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Surgery. 2005 Aug;138(2):165-70.

Skill retention following proficiency-based laparoscopic simulator training.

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  • 1Tulane Center for Minimally Invasive Surgery, Tulane University School of Medicine, New Orleans, LA 70112-2699, USA.

Abstract

BACKGROUND:

Proficiency-based curricula using both virtual reality (VR) and videotrainer (VT) simulators have proven to be efficient and maximally effective, but little is known about the retention of acquired skills. The purpose of this study was to assess skill retention after completion of a validated laparoscopic skills curriculum.

METHODS:

Surgery residents (n=14) with no previous VR or VT experience were enrolled in an Institutional Review Board-approved protocol and sequentially practiced 12 Minimally Invasive Surgical Trainer-VR and 5 VT tasks until proficiency levels were achieved. One VR (manipulate diathermy) and 1 VT (bean drop) tasks were selected for assessment at baseline, after training completion (posttest), and at retention.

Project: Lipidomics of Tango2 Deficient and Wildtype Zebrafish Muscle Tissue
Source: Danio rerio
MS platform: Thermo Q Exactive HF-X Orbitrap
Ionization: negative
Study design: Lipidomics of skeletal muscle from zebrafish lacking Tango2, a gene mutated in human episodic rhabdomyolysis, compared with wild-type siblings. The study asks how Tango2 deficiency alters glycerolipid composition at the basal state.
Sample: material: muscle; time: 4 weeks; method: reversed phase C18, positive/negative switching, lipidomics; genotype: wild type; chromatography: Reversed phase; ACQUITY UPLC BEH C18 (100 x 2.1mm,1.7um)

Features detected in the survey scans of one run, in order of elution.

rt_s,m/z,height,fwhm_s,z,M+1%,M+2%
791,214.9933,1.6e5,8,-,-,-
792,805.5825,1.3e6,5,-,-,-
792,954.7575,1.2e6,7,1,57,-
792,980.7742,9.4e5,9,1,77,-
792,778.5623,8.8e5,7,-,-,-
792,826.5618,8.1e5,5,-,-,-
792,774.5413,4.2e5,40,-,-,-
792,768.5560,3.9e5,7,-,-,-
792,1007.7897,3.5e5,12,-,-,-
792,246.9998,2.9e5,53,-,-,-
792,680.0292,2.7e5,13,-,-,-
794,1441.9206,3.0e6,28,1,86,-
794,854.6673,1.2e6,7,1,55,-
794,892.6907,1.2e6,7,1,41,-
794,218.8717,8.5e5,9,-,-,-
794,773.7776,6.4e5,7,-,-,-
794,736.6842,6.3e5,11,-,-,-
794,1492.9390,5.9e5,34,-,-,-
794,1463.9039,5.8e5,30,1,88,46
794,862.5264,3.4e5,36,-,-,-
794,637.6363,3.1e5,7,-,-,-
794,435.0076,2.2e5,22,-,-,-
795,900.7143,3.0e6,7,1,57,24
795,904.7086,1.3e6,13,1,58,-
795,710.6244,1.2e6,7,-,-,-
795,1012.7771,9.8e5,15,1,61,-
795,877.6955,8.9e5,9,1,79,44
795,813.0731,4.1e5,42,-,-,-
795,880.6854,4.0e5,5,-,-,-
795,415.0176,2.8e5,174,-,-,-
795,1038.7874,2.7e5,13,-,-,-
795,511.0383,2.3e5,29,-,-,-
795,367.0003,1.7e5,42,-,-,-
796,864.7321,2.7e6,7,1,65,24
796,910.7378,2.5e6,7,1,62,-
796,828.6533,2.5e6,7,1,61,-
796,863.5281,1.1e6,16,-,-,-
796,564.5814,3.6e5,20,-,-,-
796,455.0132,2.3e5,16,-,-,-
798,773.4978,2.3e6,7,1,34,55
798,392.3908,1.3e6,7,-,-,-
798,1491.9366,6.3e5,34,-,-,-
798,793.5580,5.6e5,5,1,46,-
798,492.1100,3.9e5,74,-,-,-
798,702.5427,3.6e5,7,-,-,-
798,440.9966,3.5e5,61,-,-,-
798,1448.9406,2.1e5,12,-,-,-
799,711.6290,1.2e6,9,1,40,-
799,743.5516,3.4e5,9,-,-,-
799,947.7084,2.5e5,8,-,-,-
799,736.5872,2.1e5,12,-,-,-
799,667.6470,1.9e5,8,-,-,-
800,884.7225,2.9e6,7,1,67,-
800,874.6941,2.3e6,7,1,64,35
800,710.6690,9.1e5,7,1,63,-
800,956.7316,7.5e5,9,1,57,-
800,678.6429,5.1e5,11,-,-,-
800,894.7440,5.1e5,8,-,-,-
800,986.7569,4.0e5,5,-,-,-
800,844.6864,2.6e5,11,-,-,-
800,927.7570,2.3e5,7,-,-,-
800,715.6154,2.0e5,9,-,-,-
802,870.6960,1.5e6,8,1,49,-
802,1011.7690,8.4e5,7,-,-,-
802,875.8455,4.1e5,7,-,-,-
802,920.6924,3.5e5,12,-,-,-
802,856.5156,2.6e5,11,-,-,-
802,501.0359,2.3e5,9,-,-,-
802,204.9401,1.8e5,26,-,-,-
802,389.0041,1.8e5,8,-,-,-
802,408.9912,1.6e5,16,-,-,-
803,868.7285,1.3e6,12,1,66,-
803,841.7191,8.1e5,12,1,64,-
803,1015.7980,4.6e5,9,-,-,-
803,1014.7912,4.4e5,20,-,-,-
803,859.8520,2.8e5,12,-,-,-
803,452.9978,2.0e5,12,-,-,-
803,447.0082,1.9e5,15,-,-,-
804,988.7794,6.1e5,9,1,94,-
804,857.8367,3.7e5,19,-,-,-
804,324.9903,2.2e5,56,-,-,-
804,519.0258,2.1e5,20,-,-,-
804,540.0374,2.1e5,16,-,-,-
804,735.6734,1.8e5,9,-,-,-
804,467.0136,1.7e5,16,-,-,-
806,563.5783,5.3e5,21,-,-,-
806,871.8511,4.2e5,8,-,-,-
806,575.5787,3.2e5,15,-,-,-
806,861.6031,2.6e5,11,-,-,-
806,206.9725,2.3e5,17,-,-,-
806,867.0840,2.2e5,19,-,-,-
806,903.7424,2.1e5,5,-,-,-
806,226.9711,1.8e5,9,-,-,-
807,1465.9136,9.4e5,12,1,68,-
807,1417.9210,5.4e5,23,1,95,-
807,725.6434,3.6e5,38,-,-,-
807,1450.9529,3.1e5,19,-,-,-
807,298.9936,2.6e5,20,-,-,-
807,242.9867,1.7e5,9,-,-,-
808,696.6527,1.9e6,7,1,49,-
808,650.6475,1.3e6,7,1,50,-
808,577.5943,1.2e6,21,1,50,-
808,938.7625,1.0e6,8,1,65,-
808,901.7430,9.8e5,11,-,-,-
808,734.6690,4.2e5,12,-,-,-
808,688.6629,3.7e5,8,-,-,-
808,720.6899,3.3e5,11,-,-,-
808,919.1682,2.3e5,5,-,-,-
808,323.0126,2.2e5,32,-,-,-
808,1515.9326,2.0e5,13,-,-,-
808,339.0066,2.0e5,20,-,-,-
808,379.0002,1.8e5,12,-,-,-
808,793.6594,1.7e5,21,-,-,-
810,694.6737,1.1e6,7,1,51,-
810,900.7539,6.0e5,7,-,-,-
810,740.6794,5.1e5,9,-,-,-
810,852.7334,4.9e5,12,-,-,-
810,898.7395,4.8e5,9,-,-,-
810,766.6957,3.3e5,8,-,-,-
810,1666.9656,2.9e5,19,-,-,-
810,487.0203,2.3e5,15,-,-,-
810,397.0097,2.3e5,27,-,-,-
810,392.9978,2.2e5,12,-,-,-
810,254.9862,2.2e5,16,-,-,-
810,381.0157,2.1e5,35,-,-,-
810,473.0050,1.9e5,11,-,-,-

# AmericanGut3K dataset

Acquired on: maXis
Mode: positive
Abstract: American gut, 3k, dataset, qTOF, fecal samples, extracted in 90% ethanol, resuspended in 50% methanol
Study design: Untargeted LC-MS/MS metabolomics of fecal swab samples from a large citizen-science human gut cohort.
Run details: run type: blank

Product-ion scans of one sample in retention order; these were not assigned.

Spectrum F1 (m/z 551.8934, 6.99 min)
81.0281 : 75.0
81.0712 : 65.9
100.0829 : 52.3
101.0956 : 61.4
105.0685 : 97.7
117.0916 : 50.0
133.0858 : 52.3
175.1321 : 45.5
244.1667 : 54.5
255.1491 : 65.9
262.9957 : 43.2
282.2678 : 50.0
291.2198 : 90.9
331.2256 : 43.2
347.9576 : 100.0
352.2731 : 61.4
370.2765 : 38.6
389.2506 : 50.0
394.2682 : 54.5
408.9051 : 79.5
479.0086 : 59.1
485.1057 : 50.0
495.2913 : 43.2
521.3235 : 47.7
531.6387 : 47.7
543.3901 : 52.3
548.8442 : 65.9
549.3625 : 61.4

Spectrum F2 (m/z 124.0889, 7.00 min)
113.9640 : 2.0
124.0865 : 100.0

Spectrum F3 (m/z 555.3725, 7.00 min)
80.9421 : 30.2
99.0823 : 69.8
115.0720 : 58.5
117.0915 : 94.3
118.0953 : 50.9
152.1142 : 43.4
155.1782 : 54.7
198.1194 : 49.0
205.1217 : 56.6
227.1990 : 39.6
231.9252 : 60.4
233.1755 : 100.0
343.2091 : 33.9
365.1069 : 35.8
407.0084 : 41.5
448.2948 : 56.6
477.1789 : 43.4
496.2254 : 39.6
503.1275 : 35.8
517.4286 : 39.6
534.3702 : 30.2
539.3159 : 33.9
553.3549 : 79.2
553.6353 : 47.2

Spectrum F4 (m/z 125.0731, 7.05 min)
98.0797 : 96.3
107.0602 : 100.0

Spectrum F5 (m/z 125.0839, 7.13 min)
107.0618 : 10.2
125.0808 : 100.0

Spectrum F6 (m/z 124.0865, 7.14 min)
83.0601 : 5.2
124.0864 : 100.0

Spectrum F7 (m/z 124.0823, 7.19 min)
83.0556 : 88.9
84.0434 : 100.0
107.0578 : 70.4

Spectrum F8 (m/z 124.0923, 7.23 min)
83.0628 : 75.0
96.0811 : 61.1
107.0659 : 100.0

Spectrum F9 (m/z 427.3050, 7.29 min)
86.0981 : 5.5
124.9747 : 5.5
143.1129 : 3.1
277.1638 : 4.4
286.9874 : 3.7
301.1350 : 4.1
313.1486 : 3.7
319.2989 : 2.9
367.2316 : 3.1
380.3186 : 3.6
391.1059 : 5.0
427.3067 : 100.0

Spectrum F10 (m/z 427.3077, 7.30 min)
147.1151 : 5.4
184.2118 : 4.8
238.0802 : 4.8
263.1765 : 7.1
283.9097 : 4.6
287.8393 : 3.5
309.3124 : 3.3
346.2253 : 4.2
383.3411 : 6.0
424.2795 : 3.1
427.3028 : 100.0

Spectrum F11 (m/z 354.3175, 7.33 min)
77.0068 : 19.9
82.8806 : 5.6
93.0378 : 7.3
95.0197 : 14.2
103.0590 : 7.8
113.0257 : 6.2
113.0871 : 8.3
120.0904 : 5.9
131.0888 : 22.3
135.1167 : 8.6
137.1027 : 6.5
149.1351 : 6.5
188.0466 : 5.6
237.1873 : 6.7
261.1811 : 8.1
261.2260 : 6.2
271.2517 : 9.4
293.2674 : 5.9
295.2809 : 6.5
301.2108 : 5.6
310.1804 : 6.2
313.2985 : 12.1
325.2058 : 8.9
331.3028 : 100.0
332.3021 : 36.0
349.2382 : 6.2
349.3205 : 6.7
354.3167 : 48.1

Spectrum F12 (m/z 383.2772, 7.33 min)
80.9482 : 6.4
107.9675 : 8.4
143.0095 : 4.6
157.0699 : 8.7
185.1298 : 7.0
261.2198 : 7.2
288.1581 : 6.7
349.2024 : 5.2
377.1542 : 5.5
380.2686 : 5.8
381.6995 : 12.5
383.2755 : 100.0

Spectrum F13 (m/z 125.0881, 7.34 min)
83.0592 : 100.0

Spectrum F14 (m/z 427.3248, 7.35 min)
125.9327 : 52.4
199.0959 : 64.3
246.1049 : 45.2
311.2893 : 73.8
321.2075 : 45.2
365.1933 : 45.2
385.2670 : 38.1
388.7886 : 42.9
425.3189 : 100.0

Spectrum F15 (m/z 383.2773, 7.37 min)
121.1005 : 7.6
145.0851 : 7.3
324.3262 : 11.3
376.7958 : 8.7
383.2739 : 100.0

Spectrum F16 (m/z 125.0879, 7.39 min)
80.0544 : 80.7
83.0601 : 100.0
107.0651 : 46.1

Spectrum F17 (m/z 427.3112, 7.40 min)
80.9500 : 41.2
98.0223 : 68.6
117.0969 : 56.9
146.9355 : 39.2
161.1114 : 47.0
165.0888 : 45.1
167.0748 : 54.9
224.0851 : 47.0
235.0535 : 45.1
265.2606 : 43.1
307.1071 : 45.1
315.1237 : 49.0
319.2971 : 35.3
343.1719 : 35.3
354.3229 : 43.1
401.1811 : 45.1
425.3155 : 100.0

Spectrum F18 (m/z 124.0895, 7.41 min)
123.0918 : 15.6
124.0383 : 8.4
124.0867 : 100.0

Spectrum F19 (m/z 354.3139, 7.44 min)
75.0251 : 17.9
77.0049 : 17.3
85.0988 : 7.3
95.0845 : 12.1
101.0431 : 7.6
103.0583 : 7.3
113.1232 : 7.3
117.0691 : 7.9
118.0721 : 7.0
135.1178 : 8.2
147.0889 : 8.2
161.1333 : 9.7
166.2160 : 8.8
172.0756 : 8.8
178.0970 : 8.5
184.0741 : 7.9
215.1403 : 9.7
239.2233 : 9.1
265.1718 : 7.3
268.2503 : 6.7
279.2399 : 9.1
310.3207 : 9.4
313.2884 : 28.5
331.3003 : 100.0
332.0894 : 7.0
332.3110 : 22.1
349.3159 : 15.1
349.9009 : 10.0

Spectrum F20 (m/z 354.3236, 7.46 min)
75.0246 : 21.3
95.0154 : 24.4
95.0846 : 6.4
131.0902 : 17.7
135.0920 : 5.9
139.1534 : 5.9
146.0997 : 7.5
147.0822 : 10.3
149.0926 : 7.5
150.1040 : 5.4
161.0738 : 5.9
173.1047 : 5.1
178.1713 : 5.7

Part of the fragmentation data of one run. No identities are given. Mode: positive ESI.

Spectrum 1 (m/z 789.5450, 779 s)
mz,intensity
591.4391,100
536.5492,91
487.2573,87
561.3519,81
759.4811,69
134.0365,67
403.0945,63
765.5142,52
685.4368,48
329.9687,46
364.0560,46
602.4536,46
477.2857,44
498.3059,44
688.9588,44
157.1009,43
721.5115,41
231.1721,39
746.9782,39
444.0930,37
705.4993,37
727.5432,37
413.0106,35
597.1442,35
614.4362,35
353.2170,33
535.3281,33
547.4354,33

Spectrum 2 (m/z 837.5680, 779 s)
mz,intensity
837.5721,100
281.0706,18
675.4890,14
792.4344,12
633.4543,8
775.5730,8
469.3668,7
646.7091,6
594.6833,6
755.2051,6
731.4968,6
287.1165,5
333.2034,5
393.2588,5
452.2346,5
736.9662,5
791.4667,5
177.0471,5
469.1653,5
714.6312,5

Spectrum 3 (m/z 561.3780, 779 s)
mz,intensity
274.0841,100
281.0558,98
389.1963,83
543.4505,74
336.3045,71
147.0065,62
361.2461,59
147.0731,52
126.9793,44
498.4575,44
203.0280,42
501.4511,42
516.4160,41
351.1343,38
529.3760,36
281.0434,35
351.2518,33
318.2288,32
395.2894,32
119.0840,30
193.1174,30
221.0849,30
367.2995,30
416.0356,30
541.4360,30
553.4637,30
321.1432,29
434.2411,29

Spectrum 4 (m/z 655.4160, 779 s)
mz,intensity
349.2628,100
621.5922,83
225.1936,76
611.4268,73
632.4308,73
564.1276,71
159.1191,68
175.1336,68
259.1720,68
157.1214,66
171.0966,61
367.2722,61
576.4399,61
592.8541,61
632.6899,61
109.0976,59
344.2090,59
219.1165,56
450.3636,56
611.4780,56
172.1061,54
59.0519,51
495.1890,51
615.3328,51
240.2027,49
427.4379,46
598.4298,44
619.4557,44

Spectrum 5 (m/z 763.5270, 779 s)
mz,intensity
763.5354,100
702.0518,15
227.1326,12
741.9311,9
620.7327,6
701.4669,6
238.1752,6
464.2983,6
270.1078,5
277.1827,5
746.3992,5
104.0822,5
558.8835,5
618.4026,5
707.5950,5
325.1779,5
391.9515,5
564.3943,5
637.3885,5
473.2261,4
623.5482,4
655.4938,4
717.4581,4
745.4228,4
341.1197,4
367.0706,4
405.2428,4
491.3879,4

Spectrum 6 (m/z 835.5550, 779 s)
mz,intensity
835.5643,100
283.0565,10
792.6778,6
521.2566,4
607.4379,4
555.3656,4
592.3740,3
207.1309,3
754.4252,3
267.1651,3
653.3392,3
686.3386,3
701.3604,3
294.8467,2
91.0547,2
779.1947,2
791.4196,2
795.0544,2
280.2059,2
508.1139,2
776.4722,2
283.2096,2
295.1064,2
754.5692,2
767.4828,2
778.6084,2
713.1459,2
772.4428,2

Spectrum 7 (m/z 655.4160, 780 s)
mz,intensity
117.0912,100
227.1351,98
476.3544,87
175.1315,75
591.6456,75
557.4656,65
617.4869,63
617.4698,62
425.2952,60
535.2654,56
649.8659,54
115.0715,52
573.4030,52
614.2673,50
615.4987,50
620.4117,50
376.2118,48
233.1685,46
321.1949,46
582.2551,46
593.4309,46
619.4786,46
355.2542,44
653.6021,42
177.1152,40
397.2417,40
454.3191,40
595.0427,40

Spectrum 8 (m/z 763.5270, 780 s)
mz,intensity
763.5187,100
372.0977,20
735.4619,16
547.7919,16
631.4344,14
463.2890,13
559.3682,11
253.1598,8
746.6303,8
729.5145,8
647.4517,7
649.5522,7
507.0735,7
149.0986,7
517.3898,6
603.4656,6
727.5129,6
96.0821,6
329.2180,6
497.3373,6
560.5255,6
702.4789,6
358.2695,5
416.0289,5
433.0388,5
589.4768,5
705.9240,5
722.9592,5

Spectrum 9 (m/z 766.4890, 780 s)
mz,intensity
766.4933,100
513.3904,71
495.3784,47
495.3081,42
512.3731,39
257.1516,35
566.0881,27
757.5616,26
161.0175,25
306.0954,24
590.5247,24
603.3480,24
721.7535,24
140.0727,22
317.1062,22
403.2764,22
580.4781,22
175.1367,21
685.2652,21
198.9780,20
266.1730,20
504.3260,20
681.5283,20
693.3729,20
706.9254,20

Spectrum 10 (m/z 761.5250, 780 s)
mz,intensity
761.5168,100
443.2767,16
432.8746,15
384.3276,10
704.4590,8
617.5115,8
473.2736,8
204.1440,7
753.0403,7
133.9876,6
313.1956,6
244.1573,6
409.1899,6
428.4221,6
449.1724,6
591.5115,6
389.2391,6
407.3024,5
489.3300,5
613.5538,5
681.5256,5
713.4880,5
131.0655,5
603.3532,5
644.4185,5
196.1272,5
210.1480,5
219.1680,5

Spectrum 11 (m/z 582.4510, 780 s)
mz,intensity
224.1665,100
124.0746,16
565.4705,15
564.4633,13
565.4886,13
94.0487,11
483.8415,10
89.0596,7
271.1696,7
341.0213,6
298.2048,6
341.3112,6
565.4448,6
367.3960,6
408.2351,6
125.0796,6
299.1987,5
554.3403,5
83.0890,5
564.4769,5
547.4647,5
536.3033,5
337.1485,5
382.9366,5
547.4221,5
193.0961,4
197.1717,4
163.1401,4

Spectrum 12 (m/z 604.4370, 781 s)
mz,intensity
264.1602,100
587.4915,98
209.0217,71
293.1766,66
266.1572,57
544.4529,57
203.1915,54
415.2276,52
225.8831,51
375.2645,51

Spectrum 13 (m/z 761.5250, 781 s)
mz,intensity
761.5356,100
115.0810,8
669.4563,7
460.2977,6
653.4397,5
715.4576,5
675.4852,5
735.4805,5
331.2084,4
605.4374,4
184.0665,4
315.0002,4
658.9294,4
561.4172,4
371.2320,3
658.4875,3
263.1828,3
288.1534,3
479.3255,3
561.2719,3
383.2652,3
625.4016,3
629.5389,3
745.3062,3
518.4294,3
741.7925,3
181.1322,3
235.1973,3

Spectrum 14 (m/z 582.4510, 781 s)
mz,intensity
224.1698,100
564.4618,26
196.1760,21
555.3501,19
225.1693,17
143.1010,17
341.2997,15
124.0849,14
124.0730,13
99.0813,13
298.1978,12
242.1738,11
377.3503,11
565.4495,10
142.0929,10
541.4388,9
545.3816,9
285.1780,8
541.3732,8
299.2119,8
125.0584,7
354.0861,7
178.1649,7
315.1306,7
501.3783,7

RESULTS:

All residents completed the curriculum. Posttest assessment occurred at 13.2 +/- 11.8 days and retention assessment at 7.0 +/- 4.0 months. After an early performance decrement at posttest (17%-45%), the acquired skill was maintained up to the end of the follow-up period. For VR, scores were 81.5 +/- 23.5 at baseline, 33.3 +/- 1.8 at proficiency, 48.4 +/- 9.2 at posttest, and 48.4 +/- 11.8 at retention. For VT, scores were 49.4 +/- 12.5 at baseline, 22.0 +/- 1.4 at proficiency, 25.6 +/- 3.6 at posttest, and 26.4 +/- 4.2 at retention. Skill retention was better for VT, compared with VR (P < .02). The extent of skill deterioration did not correlate with training duration or resident level.

CONCLUSIONS:

Although residents do not retain all acquired skills (more so for VR than for VT) according to simulator assessment, proficiency-based training on simulators results in durable skills. Additional studies are warranted to further optimize curriculum design, investigate simulator differences, and establish training methods that improve skill retention.

PMID:
16153423
[PubMed - indexed for MEDLINE]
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